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Tech in Scotland: The August roundup

Edinburgh
Steven Drost, CSO of Scottish technology incubator Codebase, brings you a roundup of the top tech news to come out of Scotland in August 2017.

Infrastructure

On the infrastructural side, the “Halo” project has been formally announced, which is the redevelopment of an old Johnnie Walker bottling plant in Kilmarnock. Halo sees an interesting mix of new housing, but also a new enterprise and innovation hub being created. Corporate giants Diageo and the Scottish government are footing the bill, which is calculated at £65m.

This is a much-needed Scottish version of an Industry 4.0 effort. There is to be an emphasis on engineering, manufacturing and textiles companies on the new site.

Textiles, in particular, are such a large part of the Scottish economy – a billion pound industry – and to see efforts to innovate and integrate textiles into a wider technology play is encouraging. I don’t think there is an existing playbook for how to do this, so Halo is a bit of an experiment, and it’s good to see Scotland daring to do so.

Events

The beginning of the month saw Turing Fest take place in Edinburgh again, with a large number of local, national and global big hitters coming to present onstage at the tech gathering. To give a an idea of the calibre of the talent, marketing guru Rand Fishkin, Heroku CEO Adam Gross, Qasar Younis from Y Combinator, Skyscanner CEO Gareth Williams and many more took part in what is arguably one of the best tech events in the UK.

Attendance was higher than ever, serving to help cement Edinburgh as the UK’s top tech ecosystem outside of London.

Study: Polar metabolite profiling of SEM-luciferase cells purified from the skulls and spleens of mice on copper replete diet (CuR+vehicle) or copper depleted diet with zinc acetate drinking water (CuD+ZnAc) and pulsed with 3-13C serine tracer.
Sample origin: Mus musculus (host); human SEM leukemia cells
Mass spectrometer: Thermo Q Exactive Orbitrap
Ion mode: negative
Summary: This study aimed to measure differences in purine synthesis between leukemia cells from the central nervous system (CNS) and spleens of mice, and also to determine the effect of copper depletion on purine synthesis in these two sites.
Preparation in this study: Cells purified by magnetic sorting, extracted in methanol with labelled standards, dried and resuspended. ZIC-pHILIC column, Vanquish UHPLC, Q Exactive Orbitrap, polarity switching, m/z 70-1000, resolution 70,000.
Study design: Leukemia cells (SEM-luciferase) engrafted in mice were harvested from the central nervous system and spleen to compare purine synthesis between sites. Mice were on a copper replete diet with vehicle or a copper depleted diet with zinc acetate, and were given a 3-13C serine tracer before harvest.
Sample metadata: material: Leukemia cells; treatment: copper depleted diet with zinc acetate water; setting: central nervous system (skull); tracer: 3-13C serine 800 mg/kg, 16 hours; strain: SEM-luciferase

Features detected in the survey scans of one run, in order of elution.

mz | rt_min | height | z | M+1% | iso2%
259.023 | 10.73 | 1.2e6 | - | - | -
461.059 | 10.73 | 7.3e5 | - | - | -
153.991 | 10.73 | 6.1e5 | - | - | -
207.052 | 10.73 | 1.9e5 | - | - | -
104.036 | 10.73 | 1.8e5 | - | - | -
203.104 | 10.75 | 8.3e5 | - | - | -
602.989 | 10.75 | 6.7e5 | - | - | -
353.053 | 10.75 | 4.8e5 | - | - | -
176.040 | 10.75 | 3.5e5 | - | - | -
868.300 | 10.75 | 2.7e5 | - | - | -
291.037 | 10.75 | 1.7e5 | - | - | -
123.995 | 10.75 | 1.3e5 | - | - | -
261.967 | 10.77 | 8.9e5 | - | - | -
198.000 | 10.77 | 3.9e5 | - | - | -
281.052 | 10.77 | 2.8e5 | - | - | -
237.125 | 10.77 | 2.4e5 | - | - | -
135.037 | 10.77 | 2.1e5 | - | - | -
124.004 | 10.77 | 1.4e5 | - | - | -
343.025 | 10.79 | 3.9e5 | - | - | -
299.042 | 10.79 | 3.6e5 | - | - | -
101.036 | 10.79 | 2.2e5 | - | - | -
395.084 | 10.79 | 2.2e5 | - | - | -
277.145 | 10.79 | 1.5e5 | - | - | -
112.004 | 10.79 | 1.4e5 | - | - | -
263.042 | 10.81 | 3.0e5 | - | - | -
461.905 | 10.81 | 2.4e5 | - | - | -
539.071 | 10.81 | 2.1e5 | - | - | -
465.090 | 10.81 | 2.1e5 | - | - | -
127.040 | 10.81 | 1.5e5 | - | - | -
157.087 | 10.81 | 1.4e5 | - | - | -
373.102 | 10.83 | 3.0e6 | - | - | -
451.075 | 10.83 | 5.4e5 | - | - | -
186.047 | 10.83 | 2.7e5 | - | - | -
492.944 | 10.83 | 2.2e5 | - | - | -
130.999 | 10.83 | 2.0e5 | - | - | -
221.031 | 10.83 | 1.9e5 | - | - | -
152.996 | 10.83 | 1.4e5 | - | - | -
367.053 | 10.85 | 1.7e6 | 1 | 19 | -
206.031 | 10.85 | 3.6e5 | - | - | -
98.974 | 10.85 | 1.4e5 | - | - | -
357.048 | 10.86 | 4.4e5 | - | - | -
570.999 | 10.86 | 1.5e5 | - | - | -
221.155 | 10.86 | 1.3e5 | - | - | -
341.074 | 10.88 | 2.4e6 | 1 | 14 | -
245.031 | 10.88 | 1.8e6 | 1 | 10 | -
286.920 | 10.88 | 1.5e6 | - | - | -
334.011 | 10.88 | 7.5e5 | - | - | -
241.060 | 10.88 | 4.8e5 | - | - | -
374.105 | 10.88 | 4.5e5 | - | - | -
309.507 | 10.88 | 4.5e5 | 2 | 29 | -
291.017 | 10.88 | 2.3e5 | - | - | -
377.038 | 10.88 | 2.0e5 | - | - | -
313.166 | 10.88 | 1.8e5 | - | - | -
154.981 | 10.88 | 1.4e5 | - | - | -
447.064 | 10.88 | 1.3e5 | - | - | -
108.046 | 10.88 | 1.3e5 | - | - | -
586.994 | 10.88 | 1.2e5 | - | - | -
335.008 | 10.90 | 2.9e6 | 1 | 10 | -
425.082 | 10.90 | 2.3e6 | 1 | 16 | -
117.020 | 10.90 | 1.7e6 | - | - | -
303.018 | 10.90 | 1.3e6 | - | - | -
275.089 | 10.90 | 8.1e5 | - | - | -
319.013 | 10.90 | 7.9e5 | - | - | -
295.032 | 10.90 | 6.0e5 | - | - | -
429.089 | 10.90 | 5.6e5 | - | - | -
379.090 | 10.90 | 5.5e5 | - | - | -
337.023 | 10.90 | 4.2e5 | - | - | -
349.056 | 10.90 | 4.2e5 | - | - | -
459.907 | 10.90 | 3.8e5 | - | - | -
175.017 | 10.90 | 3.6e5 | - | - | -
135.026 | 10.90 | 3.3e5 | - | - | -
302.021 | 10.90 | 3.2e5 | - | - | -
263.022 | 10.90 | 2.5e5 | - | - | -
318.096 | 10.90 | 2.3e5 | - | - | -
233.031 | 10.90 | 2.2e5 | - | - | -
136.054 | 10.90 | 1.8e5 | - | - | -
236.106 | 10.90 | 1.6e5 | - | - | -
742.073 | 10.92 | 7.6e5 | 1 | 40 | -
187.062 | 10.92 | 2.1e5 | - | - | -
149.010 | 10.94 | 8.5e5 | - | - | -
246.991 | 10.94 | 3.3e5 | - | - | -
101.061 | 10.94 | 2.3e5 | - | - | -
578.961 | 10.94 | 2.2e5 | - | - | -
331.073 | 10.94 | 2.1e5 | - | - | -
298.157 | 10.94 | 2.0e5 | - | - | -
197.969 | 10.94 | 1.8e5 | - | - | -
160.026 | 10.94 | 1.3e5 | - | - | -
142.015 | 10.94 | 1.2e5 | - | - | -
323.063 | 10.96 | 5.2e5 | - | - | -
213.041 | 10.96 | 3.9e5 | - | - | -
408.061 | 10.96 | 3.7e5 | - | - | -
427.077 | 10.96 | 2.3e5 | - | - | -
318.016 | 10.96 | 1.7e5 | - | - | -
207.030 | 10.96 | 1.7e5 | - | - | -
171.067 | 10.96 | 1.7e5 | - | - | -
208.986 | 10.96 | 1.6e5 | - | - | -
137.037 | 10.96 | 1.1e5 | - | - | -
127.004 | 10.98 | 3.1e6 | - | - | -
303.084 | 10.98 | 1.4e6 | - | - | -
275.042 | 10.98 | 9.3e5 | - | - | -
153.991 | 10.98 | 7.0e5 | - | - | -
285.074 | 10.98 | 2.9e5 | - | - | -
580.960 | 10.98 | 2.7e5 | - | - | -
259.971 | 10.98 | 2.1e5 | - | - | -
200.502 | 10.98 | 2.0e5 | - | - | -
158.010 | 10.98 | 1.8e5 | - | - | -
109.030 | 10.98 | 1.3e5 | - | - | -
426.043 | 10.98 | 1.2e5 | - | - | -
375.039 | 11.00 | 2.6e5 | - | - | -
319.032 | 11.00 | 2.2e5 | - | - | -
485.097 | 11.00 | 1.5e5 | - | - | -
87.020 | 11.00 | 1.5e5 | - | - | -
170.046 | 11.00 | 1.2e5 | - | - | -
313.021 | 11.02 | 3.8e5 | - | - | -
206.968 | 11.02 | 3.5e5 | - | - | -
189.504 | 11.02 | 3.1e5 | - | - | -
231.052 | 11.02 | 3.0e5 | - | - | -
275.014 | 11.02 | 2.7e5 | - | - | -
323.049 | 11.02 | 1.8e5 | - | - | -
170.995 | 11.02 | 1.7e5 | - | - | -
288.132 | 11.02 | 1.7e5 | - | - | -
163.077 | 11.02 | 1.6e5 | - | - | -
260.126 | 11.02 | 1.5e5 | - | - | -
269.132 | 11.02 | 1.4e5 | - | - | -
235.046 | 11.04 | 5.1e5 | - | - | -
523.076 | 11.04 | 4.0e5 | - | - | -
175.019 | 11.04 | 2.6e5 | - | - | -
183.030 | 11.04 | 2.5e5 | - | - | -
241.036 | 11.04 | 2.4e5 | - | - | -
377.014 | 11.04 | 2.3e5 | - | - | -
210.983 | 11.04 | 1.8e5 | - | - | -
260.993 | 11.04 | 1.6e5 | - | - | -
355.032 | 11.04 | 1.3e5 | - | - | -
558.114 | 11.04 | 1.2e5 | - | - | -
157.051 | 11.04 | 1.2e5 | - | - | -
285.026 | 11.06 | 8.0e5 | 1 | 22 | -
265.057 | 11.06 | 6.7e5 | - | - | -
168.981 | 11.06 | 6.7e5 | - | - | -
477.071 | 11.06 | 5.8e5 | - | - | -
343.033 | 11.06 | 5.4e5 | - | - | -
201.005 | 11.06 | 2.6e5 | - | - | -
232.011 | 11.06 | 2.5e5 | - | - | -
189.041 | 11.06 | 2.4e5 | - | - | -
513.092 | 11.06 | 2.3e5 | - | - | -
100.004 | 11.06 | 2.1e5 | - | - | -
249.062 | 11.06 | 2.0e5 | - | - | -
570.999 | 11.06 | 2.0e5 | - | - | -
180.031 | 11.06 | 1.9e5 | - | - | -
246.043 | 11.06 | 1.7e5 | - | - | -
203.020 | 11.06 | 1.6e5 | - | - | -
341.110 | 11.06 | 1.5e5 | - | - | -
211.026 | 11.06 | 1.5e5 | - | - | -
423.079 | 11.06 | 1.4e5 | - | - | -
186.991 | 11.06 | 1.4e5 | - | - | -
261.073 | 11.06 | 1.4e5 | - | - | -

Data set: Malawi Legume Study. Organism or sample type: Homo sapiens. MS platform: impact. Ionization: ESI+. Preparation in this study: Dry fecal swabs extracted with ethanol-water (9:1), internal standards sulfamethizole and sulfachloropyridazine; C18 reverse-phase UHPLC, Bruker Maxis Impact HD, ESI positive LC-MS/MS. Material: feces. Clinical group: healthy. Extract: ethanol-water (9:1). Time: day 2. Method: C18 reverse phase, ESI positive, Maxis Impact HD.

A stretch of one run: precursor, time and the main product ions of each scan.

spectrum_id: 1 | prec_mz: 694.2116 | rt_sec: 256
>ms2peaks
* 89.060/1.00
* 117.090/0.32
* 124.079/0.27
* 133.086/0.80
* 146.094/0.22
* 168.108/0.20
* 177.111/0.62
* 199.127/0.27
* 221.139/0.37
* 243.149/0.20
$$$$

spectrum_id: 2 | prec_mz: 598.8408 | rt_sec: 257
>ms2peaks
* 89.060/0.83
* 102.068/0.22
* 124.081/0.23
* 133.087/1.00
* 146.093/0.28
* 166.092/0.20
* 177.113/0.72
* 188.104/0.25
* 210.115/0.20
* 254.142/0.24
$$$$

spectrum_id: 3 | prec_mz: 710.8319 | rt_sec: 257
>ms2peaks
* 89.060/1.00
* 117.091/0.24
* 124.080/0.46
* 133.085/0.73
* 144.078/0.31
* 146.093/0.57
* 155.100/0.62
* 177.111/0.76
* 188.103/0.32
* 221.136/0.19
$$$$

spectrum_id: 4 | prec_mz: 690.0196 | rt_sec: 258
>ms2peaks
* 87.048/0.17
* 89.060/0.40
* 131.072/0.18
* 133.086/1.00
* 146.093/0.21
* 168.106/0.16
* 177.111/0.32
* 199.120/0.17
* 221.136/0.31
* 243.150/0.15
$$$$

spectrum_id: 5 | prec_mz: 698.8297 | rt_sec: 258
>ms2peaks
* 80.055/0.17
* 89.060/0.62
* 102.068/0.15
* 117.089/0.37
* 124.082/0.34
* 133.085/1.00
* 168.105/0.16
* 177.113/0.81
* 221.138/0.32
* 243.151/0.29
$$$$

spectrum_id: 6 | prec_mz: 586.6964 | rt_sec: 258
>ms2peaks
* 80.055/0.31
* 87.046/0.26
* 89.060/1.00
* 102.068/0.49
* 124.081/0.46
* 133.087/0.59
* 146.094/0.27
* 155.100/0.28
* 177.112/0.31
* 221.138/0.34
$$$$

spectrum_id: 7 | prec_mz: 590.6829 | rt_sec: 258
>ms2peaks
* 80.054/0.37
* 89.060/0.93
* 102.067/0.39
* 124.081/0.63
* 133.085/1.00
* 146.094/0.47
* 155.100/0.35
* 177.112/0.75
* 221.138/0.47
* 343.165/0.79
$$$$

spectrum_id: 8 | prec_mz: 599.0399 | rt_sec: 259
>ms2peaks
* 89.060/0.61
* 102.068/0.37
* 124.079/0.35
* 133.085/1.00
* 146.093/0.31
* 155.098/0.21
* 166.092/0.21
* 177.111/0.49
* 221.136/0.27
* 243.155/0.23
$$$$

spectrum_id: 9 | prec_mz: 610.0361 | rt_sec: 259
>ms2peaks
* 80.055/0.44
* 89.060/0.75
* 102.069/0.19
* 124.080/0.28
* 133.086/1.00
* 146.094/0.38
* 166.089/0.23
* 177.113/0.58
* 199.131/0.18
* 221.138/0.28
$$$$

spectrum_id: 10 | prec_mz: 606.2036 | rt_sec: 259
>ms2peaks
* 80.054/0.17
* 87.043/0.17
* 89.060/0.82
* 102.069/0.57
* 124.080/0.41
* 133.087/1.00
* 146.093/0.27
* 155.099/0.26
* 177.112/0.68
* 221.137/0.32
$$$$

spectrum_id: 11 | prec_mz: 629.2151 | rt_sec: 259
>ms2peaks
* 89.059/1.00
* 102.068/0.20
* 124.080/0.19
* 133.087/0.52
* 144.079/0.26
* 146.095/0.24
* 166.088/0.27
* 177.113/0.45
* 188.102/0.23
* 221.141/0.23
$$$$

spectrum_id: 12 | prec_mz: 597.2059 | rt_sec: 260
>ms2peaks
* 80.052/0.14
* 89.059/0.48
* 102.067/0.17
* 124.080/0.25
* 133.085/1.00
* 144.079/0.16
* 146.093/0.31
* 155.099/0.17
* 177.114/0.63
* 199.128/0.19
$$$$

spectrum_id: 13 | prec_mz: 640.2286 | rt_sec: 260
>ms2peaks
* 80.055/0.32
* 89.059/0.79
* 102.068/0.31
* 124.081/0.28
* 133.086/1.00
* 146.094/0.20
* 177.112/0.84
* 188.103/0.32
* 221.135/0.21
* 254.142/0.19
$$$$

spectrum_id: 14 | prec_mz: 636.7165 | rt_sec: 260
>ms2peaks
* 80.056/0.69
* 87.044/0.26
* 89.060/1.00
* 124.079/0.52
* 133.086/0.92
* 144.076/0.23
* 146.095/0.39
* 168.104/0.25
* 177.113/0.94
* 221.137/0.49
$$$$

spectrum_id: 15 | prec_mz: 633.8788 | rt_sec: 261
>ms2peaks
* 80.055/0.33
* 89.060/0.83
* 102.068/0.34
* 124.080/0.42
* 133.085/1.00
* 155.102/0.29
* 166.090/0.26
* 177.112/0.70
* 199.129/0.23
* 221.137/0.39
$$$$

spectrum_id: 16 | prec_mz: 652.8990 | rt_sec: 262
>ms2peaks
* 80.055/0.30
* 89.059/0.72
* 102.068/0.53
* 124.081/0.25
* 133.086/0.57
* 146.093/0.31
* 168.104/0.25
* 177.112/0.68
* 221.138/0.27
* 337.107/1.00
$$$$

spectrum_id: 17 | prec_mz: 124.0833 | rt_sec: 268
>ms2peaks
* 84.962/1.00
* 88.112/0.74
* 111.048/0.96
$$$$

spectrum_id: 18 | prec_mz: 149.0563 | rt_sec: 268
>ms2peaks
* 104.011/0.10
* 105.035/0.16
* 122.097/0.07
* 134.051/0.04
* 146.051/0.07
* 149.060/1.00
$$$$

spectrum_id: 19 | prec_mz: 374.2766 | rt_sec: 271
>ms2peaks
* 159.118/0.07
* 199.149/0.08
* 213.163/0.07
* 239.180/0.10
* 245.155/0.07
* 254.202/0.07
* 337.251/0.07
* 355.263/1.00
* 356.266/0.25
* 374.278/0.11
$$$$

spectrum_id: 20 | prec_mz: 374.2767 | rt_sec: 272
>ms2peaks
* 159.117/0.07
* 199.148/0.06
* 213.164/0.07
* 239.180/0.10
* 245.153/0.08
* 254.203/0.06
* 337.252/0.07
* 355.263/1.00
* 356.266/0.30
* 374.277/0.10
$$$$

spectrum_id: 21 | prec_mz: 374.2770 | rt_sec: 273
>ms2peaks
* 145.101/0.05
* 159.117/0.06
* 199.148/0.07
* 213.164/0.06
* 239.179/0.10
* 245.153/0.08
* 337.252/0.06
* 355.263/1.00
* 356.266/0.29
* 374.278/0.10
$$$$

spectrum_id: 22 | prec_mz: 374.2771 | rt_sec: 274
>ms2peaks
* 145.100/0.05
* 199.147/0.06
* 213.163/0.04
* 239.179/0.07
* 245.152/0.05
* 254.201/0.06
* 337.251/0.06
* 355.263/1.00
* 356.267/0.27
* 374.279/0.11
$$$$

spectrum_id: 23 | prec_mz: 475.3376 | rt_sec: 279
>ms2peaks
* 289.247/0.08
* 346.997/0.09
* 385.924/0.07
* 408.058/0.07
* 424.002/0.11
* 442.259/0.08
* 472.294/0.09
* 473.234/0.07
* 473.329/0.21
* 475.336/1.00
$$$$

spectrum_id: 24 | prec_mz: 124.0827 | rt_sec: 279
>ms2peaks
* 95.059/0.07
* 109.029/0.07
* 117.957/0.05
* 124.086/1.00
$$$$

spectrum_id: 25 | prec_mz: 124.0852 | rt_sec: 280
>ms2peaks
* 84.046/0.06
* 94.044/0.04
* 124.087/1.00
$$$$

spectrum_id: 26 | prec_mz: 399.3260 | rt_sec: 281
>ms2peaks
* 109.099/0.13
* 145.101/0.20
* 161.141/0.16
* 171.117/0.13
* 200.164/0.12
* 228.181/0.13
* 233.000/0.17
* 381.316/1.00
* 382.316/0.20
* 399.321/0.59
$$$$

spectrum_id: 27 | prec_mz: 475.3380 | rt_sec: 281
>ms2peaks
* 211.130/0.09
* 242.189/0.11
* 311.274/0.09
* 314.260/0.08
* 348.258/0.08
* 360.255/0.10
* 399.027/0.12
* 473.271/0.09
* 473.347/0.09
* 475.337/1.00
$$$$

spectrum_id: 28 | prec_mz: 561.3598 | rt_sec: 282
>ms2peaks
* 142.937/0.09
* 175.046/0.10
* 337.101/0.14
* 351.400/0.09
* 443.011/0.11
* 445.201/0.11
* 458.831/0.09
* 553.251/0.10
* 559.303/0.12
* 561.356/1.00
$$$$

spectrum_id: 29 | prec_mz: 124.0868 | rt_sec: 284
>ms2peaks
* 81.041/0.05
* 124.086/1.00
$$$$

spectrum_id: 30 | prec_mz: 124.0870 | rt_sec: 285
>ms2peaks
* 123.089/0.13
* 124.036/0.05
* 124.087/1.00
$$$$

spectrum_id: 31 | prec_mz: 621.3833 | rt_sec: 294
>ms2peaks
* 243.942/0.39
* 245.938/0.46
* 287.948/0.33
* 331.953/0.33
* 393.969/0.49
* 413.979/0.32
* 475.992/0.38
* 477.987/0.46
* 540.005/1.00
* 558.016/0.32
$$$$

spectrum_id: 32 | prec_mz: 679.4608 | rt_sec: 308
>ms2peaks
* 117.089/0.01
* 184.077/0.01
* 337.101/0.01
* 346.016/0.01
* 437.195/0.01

Investment

It’s been a good month for investment into Scottish tech companies. Sumdog is one of those companies, raising £1.4m to continue to build its EdTech platform and help young kids develop their maths skills.

Of course, there are also quite a few success stories from the CodeBase tenants. Blockchain tech company Wallet.Services raised an undisclosed round of investment from private investors (but judging from the smiles on the founders’ faces of late, I’d say it was a nice number…).

Fellow tenants Money Dashboard raised over £1.3m on Crowdcube. This is a great local story, showing that crowdfunding is a viable route to investment, provided you have a good product.

Interestingly, both Wallet.Services and Money Dashboard are tech companies in the FinTech space, so perhaps the Scottish tech world is actually slowly taking its first serious FinTech steps. After so much talk of FinTech in Scotland and so little evidence of it on the ground, these recent funding rounds could represent a great start to a new trend.

Speaking of CodeBase, several promising companies newly joined the tech product community, including Airts – creators of resources planning and scheduling software, and also Airsorted, a management service provider for Airbnb hosts. Both companies are very different, but give a good view of the diverse nature of new businesses being built and grown in Scotland at the moment.

Expansion

In Glasgow, super-successful Swipii continues to grow and has now set its sights on expansion in France. Louis Schena, one of their co-founders, is French, while French investment firm Kima Ventures is one of the startup’s backers, so expanding across the channel seems like an obvious and appropriate next step.

In Stirling, CodeBase opened its first new tech incubator outside of Edinburgh. Led by ex-Creative Edinburgh MD Janine Matheson, and created in strong partnership with Stirling Council, CodeBase Stirling is a new hub for local tech startups. Stirling will also serve as one the main hubs for CodeBase’s Scotland-wide educational drive to help startups scale.

In Edinburgh, the photographer marketplace findr.me secured an exclusive national contract with Deliveroo to co-ordinate and book photographers for all of the restaurant partner shoots. It’s exciting to see startups and scaleups work together!

That’s all for this month’s roundup. Hopefully September will prove to be another busy month for Scottish tech.